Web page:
A newsletter reader wrote to me today expressing dissatisfaction with the recent “retirement” of Family Tree Maker. He wants to switch to a different genealogy program but is concerned that the next program he uses also might be “retired” before long. He asked, “Which genealogy software will stand the test of endurance?”
I decided to publish my answer in this newsletter in case others have similar concerns.
Family Tree Maker certainly did not “stand the test of endurance.” Since it was supported by the largest commercial company in the genealogy marketplace and reportedly was the most popular genealogy program in the world, many of us assumed it would be a viable product forever. We were wrong, as the recent announcement about “retirement” of the program shows. Obviously, support by a multimillion dollar corporation is no guarantee that a program will be available in the future.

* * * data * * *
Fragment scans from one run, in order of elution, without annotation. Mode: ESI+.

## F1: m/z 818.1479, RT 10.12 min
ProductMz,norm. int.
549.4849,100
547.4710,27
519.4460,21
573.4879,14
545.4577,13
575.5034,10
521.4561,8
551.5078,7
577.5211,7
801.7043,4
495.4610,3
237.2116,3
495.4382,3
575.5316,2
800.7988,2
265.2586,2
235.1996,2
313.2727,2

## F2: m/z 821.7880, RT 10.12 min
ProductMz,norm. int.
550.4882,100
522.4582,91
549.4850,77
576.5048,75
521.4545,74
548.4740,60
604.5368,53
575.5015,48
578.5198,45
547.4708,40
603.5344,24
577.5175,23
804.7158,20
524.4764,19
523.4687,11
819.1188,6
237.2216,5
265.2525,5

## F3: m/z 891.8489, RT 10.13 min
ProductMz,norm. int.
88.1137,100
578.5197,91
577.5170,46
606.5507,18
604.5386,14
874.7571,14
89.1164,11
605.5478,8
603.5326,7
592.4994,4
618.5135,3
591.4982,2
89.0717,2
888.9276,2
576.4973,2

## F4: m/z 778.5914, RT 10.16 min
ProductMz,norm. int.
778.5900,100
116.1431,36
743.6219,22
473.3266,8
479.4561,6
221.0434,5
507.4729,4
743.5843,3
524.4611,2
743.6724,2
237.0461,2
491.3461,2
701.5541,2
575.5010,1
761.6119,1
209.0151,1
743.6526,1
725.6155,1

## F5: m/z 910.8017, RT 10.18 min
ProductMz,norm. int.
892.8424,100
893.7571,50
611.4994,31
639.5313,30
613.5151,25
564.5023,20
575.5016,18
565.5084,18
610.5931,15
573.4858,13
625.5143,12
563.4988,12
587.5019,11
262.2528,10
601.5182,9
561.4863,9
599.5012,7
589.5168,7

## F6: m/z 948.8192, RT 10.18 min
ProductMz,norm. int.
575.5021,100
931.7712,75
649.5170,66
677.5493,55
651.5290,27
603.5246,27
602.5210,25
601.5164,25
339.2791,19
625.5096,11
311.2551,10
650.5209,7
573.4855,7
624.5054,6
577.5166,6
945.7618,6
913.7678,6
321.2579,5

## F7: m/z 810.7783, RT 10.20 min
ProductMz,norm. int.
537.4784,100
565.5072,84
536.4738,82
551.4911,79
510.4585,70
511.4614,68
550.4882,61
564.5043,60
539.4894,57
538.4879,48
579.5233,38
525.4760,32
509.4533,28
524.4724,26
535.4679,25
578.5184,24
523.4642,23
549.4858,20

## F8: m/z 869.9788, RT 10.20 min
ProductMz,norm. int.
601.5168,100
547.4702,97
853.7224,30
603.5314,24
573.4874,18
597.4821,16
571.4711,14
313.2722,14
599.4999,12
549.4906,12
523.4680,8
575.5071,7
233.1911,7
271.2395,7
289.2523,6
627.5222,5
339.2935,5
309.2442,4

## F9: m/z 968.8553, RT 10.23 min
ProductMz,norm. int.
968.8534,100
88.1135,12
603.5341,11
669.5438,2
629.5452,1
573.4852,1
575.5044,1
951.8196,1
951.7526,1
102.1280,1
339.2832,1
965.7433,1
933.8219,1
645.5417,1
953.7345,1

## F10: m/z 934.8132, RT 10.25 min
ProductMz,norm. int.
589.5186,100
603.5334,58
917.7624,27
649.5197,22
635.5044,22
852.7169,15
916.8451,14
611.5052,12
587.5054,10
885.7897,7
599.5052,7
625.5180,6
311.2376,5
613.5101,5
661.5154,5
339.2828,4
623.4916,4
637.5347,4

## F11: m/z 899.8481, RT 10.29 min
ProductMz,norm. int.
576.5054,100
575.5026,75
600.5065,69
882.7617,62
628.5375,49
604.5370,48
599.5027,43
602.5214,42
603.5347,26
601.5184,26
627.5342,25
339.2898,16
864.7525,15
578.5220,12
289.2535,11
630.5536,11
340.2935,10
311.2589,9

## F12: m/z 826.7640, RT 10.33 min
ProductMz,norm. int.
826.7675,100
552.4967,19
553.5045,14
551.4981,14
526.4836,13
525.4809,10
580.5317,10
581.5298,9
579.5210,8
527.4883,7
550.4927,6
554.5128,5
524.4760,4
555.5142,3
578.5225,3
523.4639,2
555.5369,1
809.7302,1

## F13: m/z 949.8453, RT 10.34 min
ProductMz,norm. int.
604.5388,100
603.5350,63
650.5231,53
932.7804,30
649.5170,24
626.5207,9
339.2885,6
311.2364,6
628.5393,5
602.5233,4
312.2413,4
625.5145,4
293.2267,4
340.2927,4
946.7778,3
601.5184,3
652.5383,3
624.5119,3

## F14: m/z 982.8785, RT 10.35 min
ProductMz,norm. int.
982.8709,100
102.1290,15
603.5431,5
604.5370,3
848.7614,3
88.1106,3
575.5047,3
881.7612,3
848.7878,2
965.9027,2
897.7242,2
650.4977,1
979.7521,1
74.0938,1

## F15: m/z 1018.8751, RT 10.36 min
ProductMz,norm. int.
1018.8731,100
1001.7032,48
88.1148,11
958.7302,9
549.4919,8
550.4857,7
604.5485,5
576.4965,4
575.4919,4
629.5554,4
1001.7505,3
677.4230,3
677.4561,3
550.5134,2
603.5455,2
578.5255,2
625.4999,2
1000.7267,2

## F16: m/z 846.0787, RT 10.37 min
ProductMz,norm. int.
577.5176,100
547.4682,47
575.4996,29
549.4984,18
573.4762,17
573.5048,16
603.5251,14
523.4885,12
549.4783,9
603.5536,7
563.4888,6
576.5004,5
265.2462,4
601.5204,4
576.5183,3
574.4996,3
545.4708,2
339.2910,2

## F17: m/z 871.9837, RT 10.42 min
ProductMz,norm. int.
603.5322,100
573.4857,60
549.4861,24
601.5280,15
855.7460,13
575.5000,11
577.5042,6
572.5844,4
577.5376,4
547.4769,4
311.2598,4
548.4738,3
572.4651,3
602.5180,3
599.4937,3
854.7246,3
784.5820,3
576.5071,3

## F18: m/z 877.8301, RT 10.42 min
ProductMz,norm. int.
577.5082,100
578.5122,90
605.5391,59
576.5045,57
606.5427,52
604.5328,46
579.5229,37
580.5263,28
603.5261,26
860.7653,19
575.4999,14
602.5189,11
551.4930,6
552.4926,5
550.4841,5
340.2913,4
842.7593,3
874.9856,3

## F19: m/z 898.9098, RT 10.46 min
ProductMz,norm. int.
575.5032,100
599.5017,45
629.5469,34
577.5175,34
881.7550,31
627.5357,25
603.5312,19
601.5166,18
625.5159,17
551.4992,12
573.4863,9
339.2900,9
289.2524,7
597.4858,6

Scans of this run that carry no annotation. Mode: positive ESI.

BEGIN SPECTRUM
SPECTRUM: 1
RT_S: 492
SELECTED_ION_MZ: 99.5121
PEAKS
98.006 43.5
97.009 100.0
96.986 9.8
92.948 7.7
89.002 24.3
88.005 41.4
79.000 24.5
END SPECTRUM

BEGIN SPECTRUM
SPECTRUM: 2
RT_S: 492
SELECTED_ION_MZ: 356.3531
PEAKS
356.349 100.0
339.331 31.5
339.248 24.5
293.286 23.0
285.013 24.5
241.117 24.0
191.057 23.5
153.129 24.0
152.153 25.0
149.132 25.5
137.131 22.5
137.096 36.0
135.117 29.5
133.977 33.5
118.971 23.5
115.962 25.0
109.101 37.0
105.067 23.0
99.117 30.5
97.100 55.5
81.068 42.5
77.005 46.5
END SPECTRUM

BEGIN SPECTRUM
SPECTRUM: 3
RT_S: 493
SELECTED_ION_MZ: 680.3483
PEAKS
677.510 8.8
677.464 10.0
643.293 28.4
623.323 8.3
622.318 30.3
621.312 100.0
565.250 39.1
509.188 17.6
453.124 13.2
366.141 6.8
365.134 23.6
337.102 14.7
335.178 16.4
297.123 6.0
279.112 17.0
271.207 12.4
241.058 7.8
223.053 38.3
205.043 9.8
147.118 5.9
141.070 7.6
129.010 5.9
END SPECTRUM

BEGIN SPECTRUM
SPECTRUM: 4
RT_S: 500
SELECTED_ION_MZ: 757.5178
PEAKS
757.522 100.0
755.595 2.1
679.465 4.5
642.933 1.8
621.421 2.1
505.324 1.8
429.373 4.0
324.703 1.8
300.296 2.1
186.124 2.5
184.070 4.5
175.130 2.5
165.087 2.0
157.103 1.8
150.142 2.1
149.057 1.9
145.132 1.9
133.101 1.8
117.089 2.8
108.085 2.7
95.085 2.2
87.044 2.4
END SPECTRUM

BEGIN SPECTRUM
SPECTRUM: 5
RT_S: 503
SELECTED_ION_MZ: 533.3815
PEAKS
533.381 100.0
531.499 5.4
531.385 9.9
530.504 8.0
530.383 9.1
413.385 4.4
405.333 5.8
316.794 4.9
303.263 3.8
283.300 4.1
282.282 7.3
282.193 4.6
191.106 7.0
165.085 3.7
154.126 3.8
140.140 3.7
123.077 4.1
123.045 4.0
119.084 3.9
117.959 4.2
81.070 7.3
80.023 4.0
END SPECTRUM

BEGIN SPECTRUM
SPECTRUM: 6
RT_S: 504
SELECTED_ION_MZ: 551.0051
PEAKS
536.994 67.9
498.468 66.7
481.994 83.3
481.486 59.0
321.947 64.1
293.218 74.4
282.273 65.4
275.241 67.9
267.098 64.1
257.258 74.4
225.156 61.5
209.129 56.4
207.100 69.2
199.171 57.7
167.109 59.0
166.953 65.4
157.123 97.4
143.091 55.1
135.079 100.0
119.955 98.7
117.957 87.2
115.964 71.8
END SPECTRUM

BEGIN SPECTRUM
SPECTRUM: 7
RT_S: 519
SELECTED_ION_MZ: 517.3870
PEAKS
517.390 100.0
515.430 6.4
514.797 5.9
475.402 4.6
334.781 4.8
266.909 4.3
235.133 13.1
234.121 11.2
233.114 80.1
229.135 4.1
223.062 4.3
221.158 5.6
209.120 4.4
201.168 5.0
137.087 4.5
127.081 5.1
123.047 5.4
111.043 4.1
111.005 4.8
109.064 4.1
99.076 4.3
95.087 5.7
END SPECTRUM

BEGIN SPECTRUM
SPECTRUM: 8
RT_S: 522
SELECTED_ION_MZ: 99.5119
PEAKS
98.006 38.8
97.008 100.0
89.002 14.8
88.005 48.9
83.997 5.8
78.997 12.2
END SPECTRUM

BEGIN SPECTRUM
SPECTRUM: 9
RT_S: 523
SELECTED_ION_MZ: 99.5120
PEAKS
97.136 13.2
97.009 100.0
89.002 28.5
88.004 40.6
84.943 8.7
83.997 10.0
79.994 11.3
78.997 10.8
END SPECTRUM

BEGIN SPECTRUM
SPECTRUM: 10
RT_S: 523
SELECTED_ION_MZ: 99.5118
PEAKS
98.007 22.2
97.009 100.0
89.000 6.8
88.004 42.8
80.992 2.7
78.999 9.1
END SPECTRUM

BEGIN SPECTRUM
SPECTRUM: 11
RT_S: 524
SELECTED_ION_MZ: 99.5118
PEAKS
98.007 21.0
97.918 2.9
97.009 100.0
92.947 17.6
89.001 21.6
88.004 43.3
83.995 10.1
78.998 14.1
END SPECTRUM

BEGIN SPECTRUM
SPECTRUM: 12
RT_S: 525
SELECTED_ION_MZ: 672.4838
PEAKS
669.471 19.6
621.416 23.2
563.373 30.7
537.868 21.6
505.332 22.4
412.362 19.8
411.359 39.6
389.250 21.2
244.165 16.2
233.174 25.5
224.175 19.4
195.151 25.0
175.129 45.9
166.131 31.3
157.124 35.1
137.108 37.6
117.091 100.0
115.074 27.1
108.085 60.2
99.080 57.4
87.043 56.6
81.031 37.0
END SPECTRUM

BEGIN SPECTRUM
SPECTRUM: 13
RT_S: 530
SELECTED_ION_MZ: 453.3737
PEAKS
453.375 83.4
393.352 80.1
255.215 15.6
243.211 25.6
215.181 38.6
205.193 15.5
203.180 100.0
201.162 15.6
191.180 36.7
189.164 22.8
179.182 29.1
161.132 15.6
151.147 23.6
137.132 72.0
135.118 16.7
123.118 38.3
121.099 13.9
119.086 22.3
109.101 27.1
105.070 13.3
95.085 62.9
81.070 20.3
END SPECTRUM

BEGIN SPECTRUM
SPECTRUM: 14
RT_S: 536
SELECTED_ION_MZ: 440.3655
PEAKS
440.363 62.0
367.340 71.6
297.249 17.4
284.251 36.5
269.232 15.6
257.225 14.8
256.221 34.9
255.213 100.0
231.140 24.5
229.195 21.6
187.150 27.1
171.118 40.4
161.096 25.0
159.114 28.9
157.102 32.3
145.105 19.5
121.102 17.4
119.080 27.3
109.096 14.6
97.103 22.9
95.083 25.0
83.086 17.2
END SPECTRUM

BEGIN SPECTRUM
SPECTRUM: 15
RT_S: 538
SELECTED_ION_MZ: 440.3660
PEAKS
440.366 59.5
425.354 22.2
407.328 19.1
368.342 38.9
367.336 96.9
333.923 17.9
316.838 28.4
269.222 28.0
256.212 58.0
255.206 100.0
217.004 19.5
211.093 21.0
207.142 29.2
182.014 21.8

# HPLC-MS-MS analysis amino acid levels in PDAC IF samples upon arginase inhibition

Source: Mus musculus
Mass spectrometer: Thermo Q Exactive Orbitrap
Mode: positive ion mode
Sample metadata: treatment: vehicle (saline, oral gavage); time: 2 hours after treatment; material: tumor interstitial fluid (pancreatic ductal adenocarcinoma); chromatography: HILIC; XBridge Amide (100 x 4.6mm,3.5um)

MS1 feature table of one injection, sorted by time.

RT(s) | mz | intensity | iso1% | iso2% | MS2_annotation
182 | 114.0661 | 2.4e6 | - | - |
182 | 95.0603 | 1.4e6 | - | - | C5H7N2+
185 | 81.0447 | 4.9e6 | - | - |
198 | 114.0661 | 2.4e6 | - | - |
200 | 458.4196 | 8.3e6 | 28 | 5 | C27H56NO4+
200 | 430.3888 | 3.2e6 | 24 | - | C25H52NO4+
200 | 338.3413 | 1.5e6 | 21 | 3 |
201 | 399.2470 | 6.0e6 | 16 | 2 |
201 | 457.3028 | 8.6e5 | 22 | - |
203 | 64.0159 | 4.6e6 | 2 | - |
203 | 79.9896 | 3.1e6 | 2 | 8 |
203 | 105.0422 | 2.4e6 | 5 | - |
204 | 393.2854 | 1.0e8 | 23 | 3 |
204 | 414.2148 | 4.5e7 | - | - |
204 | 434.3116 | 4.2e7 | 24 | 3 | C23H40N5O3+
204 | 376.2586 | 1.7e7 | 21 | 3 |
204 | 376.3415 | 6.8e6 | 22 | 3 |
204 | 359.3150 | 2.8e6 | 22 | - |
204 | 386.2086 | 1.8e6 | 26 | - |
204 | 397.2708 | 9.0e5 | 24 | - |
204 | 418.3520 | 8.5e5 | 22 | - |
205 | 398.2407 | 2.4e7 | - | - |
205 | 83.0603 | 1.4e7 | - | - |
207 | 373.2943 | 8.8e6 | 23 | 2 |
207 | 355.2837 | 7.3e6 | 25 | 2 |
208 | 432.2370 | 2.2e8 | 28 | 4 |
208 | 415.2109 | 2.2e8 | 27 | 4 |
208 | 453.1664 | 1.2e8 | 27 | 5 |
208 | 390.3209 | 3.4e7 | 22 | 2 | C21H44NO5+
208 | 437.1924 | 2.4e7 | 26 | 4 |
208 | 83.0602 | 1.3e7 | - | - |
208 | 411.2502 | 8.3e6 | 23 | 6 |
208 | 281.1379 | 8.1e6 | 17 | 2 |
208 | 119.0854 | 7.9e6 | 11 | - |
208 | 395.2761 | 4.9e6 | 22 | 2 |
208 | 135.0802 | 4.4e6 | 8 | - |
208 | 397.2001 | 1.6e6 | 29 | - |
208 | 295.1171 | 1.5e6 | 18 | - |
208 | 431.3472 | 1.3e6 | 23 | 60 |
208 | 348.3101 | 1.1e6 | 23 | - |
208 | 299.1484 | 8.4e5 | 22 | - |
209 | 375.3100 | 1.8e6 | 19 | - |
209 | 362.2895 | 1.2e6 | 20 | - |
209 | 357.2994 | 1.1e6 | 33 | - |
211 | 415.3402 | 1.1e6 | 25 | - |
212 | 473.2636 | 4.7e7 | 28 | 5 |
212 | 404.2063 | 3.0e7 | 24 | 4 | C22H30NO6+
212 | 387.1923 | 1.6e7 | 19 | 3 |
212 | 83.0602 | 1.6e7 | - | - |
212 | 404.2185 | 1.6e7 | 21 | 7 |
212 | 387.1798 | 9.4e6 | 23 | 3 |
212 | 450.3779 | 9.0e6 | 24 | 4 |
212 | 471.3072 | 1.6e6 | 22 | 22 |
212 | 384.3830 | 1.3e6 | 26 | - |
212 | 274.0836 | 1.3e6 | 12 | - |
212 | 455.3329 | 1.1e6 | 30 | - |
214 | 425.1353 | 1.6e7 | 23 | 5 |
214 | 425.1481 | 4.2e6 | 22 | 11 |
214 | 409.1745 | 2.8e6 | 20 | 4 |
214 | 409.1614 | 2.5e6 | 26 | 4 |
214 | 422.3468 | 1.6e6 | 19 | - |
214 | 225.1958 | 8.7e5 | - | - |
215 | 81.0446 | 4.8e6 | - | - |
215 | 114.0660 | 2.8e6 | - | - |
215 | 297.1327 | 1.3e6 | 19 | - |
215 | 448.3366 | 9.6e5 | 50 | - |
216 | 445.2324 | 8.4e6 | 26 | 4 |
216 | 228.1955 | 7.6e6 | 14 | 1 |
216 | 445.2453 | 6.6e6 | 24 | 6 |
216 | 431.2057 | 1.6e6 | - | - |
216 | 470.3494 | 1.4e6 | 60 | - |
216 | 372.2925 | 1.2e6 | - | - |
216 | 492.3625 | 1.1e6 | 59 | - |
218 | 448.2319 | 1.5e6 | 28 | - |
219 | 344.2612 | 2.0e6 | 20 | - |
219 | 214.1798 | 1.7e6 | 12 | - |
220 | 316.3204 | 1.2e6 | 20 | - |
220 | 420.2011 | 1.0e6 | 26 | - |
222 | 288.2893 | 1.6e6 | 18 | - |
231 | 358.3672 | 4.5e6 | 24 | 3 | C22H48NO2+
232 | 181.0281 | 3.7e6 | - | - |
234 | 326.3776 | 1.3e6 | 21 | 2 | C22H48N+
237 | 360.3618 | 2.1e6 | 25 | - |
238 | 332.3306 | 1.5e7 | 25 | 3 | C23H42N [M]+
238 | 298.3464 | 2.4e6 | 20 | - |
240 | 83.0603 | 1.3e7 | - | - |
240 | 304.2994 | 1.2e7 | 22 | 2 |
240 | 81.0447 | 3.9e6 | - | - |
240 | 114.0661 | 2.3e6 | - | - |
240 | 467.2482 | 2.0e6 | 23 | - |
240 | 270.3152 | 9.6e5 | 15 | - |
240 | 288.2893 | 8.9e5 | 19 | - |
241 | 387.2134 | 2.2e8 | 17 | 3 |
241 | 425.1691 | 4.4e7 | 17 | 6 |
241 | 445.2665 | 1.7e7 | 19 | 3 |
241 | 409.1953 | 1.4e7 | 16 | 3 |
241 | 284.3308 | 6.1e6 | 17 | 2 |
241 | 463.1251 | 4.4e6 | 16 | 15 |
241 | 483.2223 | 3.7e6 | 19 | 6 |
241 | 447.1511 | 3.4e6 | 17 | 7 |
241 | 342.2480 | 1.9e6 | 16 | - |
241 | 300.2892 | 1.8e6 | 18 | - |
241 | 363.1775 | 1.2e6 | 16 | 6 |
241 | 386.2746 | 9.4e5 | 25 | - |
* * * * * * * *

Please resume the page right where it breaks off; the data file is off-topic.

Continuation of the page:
Several other major genealogy programs have also disappeared over the years, including Personal Ancestral File, Roots 4, The Ultimate Genealogist, The Master Genealogist, The Family Edge, and a few others I cannot remember right now. All of these were leading genealogy programs at one time but have since faded into oblivion.
Of course, the risk also extends to all of today’s genealogy programs: RootsMagic, Legacy Family Tree, Mac Family Tree, Family Tree Builder, Reunion, RootsTrust, Heredis, Family Historian, The Next Generation, WebTrees, Ancestral Quest, and every other genealogy program I can think of. I wouldn’t bet on any of them surviving forever. That is especially true as the trend of the computer industry these days is to move away from programs installed in personal computers and toward cloud-based solutions.
This is not a “genealogy problem.” The same is true for non-genealogy software as well. We have lost Lotus 1-2-3, VisiCalc, dBase, WordStar, and a few hundred other excellent programs over the years.
There are no guarantees with anything in this world.
My advice: When looking for a new program for any purpose, find one you like and use it. However, never lock yourself in. Always have an exit plan in mind in case your favorite program suddenly becomes non-functioning for any reason and cannot be replaced. This is true for genealogy and non-genealogy programs alike.